DEAR ABBY: I'm 15 and my brother is 19. He still lives at home and recently acquired a water cooler -- the kind you see in doctors' offices. He has it sitting in the dining room and, frankly, I hate it! It's unsightly and unnecessary.
My parents allow it to stay there. They have never cared much about how their house looks. I do most of the cleaning. Is there any way I can convince them to remove the water cooler? It's not the kind you see in home magazines. -- WANTS A NORMAL HOUSE
DEAR WANTS A NORMAL HOUSE: Ideally, a water cooler would be placed in a kitchen. However, if there isn't room for it in your parents' kitchen, and meals are shared in the dining room, that's the logical place for it. I can't see why the water cooler would embarrass you. Most people's homes don't resemble the layouts you see in magazines. They are an "ideal" folks aim for until reality compels them to organize their living space in a way that conforms to their needs and budgets, rather than their desires.
DEAR ABBY: I have been dating my boyfriend for three years. We get along well, but he has the most annoying habit of gnawing his fingernails. It is constant, and he hardly has any left. I find it repulsive and embarrassing when we're out in public.
I have asked him repeatedly to stop. He says he has done it all his life and I should stop nagging. If it were the other way around and I knew something I did bothered him, I'd try my best not to do it because I loved him. I know most people have habits, and this is more of an addiction. What can I say to make him stop? -- BITING OFF TOO MUCH IN S. CAROLINA
DEAR BITING: Nail-biting is typically related to stress and anxiety. There are ways to stop, and he should talk about it with his doctor. Beyond suggesting that he make an appointment, nothing you can say will "make" your boyfriend change his behavior. Because you find the habit repulsive and embarrassing, the question it's time to ask yourself is whether it's a deal-breaker, and no one can answer that but you.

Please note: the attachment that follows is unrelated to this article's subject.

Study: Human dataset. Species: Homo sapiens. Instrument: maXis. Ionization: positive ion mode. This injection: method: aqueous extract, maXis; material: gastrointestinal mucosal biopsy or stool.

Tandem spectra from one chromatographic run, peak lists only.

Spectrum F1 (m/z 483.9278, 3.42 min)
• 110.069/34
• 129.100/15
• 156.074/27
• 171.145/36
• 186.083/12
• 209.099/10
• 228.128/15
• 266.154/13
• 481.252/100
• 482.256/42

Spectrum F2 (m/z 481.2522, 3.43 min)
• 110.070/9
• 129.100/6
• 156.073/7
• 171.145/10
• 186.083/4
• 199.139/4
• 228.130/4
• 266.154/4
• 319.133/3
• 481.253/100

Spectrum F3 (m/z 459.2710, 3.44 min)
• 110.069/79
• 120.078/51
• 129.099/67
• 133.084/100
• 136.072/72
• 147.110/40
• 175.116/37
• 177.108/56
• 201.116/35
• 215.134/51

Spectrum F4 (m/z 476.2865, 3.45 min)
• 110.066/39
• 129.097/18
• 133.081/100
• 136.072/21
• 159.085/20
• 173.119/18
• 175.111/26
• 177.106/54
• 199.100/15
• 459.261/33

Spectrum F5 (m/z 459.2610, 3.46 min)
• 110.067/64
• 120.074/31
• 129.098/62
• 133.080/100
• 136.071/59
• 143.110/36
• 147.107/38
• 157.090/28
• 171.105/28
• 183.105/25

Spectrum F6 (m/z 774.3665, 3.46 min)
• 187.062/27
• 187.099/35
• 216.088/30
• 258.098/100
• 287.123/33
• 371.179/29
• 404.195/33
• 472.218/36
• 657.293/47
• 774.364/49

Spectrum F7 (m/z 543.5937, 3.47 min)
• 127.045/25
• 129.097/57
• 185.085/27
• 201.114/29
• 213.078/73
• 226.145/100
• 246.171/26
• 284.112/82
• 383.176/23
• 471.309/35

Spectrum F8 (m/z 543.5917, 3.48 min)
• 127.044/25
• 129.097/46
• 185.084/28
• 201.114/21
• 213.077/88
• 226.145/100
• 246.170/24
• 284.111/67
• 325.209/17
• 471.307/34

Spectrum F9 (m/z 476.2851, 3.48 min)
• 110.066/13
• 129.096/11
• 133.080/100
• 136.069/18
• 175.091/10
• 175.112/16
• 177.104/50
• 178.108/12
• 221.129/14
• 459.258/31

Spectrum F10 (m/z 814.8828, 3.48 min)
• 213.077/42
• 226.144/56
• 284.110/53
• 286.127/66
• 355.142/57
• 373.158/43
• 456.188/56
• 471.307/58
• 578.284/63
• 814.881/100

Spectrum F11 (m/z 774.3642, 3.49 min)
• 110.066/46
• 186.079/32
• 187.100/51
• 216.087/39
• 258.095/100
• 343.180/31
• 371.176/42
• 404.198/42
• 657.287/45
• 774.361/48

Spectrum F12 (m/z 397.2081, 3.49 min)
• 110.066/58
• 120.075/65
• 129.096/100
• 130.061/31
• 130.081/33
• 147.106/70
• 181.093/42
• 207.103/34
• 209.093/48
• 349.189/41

DEAR ABBY: I am 20 years old and have been in a relationship since I was 15. I never had a childhood. At 14 I became an adult and never got to experience any teenage freedom. I realize now that I'm not ready to settle down with anyone, but I know he is. I am unhappy, but I'm afraid of hurting him.
I am the type of person who would hurt myself before I hurt anyone else. I think I'm ready to experience life as a separate individual, but I don't know how to tell him. He always said this would happen, but I denied it. Now I realize he was right. I don't know how to start the conversation. Please help me. -- NOT READY TO SETTLE DOWN
DEAR NOT READY: You are the type of person who would hurt yourself before you hurt anyone else? While that is altruistic to the max, it is a dangerous way to live your life. In a case like this, better he should cry for a short time than you should cry for the next decade or so.
A way to start the conversation would be to say: "We need to talk, and I need to be honest with you. You were right when you said this wouldn't last -- and I was immature and inexperienced when I said you were wrong."
Dear Abby is written by Abigail Van Buren, also known as Jeanne Phillips, and was founded by her mother, Pauline Phillips. Write Dear Abby at www.DearAbby.com or P.O. Box 69440, Los Angeles, CA 90069.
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